For requirements in France, in case of severe vision loss of an eye, the driver will temporarily lose permission to drive. Also, night vision is required. Restricted licenses for daytime driving are given only if a specialist deems that the visual field is normal.28 There are no age-related renewal procedures or medical requirements for renewal.38 In the case of alterations of mesopic vision or glare, restrictions and limitations in Spain must be determined according to ophthalmologic criteria so that secure driving can be guaranteed. Driving with diplopia is not allowed. However, exemptions can be given in exceptional cases. People in Spain with monocular vision and a visual acuity of higher than 0.6 on the better-seeing eye can get permission to drive, provided they fulfill all other requirements and travel no faster than 100 km/hour.39 In Spain the renewal cycles are 10 years for drivers younger than 45 years of age. For drivers between 45 and 70 years of age, the renewal cycles are five years. For drivers who are 70 years of age or older, renewal has to take place every other year.40 In Italy, a medical/legal specialist and a general ophthalmologist examine the medical certifications, ie, ophthalmic check reports and visual field examinations. Candidates must possess sufficient chromatic sense, adequate nocturnal vision, and binocular vision.41 The renewal cycle in Italy is 10 years until the age of 50 years. Between the ages of 50 and 70 years, the renewal cycle is five years, whereas after age 70 years the renewal cycle is accelerated to an interval of three years.42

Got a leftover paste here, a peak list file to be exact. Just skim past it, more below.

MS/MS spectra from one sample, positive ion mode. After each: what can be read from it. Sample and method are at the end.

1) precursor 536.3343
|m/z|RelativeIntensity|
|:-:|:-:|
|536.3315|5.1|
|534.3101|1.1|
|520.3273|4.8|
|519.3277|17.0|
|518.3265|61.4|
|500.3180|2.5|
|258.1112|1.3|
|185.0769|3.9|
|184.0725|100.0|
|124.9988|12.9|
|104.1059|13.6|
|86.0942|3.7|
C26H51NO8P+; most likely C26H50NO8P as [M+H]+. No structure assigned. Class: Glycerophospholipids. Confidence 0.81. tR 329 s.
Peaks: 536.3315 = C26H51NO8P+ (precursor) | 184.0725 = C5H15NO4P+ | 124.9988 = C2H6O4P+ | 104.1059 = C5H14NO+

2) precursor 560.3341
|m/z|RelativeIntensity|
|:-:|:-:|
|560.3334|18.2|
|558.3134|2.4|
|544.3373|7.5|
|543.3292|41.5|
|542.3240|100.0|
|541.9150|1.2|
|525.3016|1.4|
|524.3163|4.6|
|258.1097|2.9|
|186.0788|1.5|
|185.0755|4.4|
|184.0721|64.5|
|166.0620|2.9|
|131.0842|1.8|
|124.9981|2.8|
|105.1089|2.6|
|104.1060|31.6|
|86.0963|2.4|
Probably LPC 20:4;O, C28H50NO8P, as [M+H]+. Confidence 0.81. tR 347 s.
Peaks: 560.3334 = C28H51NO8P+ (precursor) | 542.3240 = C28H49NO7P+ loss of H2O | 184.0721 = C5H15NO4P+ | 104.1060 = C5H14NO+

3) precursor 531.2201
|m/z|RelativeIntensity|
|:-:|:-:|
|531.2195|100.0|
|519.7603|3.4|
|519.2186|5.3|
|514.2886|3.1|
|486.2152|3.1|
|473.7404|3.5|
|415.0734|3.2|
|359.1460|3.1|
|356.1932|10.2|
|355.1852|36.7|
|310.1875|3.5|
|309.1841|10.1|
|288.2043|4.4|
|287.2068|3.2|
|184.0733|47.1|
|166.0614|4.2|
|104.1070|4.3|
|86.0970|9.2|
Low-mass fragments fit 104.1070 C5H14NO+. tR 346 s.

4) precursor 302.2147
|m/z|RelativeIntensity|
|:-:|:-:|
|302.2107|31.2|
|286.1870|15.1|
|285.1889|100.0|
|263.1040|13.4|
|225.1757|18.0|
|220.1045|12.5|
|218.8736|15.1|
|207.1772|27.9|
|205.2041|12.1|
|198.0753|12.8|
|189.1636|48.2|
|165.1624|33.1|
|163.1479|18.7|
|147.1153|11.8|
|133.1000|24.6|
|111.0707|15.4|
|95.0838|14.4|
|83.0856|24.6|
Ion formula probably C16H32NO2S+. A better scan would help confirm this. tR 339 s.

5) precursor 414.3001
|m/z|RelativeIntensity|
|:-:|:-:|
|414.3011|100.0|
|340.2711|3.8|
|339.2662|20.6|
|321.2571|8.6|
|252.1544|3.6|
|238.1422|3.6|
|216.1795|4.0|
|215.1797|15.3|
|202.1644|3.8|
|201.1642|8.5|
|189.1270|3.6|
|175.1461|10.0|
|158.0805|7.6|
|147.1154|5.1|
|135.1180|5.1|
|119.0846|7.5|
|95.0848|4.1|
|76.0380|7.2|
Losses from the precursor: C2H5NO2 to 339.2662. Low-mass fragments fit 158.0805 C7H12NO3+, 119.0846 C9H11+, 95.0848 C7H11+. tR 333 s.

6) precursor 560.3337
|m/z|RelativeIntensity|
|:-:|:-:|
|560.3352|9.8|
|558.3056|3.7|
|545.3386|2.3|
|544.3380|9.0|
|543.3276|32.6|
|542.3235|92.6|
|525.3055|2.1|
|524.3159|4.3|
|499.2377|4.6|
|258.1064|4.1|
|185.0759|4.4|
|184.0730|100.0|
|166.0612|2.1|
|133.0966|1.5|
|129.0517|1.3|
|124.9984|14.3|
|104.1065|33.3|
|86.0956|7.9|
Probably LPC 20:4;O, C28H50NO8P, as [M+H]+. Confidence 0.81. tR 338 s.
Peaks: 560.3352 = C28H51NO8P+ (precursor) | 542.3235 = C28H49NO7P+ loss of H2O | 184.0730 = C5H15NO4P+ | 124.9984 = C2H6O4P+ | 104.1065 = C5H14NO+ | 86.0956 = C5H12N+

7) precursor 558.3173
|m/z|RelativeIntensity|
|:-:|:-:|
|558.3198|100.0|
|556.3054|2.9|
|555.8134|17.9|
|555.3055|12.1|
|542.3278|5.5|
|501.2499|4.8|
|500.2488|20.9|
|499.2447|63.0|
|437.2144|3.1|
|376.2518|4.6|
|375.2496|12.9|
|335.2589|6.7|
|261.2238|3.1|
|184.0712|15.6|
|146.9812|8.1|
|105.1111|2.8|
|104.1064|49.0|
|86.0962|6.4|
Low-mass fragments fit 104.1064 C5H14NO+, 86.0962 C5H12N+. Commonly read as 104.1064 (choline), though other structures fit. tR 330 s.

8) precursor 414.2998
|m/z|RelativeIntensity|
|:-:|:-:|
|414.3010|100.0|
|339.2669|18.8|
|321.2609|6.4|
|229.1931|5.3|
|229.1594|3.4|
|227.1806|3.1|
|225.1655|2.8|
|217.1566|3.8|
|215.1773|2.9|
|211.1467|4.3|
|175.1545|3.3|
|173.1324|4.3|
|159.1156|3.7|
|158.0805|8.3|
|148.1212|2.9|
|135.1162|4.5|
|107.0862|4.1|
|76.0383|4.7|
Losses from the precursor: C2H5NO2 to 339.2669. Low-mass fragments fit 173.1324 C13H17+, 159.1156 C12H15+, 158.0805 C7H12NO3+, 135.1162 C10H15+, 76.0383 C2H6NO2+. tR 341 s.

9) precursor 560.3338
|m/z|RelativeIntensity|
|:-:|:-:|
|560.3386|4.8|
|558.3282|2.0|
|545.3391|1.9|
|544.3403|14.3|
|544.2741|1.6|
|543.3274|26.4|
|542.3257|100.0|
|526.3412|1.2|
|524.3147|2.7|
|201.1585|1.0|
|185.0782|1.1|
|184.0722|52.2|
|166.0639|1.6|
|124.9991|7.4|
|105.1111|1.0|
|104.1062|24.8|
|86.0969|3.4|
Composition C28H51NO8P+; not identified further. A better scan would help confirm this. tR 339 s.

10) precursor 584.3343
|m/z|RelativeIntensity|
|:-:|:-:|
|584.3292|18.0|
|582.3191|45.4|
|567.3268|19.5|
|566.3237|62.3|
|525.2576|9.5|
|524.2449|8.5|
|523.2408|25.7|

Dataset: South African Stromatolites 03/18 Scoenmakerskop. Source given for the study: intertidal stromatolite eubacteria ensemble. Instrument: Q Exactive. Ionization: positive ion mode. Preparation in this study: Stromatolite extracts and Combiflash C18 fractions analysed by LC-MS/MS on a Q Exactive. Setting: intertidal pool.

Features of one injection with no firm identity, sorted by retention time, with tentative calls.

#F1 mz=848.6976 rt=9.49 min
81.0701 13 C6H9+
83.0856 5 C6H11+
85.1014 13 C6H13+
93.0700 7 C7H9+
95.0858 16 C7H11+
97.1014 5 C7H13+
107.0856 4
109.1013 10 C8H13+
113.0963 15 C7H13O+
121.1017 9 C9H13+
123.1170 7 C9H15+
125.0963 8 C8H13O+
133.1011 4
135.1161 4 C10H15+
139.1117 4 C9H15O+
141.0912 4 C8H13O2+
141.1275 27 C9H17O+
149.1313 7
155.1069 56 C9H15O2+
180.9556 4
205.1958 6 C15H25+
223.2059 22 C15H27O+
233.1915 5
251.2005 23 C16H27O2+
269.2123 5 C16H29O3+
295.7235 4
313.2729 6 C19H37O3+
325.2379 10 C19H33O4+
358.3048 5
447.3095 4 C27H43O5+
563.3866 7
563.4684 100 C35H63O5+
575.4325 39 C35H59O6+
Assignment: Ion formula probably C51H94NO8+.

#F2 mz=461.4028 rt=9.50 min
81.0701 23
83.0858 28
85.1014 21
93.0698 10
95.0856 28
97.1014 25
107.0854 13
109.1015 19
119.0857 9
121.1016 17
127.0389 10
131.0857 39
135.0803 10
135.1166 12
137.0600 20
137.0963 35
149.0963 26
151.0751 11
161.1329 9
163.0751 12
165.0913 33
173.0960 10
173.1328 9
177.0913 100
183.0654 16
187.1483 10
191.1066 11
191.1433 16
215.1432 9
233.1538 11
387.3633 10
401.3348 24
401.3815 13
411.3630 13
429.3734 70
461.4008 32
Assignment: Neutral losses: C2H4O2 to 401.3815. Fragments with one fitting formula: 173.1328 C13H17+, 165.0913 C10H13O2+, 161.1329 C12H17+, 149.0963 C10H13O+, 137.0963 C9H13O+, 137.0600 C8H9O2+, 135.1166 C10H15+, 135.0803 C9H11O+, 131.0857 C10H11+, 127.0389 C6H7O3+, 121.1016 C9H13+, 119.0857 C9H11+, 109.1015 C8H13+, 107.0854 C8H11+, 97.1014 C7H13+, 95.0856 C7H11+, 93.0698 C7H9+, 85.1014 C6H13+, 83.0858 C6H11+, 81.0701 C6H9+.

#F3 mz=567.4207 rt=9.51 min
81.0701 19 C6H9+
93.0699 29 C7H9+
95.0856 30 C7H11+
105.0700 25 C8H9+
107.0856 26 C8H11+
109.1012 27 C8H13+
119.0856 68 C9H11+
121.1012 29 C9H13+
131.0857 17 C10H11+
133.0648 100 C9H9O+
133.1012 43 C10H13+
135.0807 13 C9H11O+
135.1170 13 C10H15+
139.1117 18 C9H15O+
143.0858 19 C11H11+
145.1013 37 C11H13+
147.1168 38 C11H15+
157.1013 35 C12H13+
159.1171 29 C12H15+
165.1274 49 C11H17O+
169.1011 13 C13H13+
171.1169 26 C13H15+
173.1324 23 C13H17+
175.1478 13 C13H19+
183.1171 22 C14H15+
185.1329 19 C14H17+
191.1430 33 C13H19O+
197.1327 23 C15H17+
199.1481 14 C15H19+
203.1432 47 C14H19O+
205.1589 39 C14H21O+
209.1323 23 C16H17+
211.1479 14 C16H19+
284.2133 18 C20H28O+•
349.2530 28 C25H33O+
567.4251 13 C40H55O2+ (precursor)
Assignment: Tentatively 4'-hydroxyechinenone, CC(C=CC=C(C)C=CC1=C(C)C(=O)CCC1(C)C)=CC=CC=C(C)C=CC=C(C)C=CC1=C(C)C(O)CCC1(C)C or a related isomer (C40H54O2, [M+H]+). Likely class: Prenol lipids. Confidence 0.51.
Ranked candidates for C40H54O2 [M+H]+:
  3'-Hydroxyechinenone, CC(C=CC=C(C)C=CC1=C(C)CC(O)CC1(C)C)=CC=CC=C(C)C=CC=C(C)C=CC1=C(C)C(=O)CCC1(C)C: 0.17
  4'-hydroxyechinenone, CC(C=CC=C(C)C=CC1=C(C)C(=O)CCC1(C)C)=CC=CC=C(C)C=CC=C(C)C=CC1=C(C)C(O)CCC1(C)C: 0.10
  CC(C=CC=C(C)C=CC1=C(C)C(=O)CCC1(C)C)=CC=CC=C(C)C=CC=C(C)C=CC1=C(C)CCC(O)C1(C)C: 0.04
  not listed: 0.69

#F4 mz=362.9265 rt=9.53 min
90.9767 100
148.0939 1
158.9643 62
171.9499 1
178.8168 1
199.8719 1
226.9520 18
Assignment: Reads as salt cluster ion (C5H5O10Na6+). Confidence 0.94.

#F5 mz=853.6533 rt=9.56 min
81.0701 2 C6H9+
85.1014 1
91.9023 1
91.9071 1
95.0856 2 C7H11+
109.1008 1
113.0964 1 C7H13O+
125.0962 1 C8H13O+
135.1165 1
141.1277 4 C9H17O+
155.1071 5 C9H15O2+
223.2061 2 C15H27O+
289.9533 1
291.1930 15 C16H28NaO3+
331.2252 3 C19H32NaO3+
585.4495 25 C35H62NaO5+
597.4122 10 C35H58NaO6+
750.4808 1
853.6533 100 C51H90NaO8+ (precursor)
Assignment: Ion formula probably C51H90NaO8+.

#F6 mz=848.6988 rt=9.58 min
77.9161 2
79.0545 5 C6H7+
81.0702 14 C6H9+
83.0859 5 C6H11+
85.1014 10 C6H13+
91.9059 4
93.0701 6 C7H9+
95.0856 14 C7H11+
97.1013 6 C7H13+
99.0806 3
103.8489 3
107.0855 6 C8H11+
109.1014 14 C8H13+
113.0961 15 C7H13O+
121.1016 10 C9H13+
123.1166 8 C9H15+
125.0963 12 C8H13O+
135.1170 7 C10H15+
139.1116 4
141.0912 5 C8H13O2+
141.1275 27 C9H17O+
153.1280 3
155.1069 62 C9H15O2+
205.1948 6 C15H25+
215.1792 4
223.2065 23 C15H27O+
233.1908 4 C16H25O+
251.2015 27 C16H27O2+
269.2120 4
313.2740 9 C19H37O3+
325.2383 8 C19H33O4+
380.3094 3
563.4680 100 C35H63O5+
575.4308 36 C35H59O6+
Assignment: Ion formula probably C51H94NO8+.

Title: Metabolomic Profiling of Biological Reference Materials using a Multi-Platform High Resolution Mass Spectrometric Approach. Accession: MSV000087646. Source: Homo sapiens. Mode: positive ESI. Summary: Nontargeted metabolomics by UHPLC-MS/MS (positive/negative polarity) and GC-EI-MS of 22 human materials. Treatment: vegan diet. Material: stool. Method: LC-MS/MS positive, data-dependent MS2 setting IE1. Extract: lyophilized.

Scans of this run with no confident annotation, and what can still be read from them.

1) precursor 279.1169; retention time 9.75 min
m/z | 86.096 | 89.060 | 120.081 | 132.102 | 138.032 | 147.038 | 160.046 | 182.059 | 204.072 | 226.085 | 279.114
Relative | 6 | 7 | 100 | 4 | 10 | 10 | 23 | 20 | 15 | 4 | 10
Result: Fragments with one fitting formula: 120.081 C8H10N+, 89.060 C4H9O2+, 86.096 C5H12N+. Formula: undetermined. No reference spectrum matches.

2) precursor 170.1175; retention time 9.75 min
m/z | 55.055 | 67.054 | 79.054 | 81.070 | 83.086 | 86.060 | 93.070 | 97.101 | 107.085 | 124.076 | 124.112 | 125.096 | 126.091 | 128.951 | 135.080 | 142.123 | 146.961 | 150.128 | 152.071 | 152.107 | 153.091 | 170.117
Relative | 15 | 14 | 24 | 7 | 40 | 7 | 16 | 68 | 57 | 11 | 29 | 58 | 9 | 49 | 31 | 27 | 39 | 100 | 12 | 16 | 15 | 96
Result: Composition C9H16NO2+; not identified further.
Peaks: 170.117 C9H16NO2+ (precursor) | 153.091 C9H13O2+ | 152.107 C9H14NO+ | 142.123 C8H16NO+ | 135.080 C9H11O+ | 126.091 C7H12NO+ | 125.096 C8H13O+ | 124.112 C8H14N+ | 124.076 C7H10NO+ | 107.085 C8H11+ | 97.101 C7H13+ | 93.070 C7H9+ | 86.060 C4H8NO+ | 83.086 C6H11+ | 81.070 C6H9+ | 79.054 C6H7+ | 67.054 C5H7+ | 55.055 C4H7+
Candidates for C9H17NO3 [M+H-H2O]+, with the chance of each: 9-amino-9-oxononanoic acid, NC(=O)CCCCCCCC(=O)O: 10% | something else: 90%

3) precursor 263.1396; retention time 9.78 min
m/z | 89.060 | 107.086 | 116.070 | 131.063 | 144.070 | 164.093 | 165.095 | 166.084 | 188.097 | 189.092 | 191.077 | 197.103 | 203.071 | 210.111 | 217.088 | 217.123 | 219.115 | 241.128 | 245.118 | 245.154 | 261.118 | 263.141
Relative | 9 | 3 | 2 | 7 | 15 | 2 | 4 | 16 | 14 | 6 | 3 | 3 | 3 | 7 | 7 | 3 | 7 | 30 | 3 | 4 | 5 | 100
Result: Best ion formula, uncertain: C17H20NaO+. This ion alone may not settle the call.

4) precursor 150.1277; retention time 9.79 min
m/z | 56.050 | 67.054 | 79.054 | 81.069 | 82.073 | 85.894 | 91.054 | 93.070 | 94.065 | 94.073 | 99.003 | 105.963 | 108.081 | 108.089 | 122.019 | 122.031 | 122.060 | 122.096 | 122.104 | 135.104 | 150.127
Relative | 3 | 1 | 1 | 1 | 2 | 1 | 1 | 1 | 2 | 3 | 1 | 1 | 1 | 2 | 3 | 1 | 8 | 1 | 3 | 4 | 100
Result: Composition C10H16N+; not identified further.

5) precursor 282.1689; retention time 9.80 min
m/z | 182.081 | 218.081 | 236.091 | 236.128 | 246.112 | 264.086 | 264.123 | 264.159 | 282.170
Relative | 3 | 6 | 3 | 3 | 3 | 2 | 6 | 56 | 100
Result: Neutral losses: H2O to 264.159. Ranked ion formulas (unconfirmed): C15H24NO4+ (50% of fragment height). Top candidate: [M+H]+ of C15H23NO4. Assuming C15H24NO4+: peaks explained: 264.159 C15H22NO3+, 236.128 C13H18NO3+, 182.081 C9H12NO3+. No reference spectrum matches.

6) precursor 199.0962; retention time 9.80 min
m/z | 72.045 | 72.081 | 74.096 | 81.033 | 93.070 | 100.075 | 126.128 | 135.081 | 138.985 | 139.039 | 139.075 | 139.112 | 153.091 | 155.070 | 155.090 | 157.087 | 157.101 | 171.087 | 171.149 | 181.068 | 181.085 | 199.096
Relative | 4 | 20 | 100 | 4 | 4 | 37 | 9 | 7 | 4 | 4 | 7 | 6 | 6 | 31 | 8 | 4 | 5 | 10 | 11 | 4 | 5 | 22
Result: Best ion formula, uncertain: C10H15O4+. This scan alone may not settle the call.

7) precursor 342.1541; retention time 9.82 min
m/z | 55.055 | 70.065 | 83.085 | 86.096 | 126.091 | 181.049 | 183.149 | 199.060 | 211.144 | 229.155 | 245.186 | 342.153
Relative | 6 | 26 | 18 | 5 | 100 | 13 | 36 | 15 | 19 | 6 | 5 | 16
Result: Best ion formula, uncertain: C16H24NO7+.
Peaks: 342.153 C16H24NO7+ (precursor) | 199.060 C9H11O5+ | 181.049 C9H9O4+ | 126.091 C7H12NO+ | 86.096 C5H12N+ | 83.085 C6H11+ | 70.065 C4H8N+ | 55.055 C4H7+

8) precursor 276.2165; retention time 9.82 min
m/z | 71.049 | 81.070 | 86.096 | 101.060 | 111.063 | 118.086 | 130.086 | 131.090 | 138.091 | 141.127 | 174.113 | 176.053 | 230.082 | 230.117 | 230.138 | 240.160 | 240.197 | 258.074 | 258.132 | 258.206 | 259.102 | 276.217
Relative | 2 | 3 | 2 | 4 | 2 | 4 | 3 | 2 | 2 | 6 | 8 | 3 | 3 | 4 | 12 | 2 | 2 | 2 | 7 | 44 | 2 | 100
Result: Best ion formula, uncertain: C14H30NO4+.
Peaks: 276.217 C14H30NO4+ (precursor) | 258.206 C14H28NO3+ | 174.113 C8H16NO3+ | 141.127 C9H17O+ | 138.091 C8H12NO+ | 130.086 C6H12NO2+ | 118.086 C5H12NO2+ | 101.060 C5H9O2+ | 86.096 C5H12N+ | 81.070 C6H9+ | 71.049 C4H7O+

Driving requirements in the US are varied. In California, candidates who do not pass the vision examination may be referred to a vision specialist, who determines the ability to drive safely and may prescribe eye glasses or a stronger prescription (Table 2).32,33 Renewal takes place every five years regardless of the age of the driver. However, drivers who are 70 years of age or older will have to undergo a vision examination to get a renewal.43 If the driver fails the vision test, a supplementary driving performance evaluation (driving test) can be given to determine whether the driver can compensate for the vision impairment. If this supplementary driving test is passed, the driver’s license can be renewed with restrictions added to the license. Restrictions can include requirements for special mechanical devices to be placed on the vehicle, limiting when and where a person may drive (eg, no freeway driving, no nighttime driving), or requiring eye glasses or corrective contact lenses. In New York, if the vision test is not passed, further assessment must be made by a physician, ophthalmologist, or optometrist.36 Renewal takes place every five years no matter what age the driver is. For a renewal process, the driver must prove that a visual acuity (eye) test has been passed within six months, or within one year as determined by a licensed health care professional.36,43